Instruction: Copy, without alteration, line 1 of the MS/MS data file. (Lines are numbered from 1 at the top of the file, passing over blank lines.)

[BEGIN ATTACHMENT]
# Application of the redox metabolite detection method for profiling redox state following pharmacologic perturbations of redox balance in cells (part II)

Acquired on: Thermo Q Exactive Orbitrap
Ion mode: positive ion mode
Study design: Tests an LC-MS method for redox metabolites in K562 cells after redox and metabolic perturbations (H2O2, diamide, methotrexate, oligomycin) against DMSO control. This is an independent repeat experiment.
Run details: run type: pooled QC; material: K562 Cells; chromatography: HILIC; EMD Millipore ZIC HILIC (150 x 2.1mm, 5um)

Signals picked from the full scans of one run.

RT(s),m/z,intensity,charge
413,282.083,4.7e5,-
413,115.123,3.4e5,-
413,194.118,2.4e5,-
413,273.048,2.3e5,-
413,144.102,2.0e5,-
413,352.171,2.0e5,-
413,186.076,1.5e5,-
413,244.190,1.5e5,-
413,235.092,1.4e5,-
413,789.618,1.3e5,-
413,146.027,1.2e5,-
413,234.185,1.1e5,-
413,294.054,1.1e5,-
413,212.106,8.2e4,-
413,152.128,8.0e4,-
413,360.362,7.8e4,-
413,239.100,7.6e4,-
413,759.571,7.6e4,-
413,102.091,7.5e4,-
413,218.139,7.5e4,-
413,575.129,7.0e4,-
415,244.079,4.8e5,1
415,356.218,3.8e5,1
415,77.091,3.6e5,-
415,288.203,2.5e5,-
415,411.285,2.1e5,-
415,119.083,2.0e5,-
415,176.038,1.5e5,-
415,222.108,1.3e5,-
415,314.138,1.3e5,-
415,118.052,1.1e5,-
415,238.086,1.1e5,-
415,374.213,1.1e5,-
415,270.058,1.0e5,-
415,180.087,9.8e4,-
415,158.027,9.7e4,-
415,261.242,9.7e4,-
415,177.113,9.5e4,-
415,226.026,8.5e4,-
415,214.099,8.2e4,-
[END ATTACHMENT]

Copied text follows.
# Application of the redox metabolite detection method for profiling redox state following pharmacologic perturbations of redox balance in cells (part II)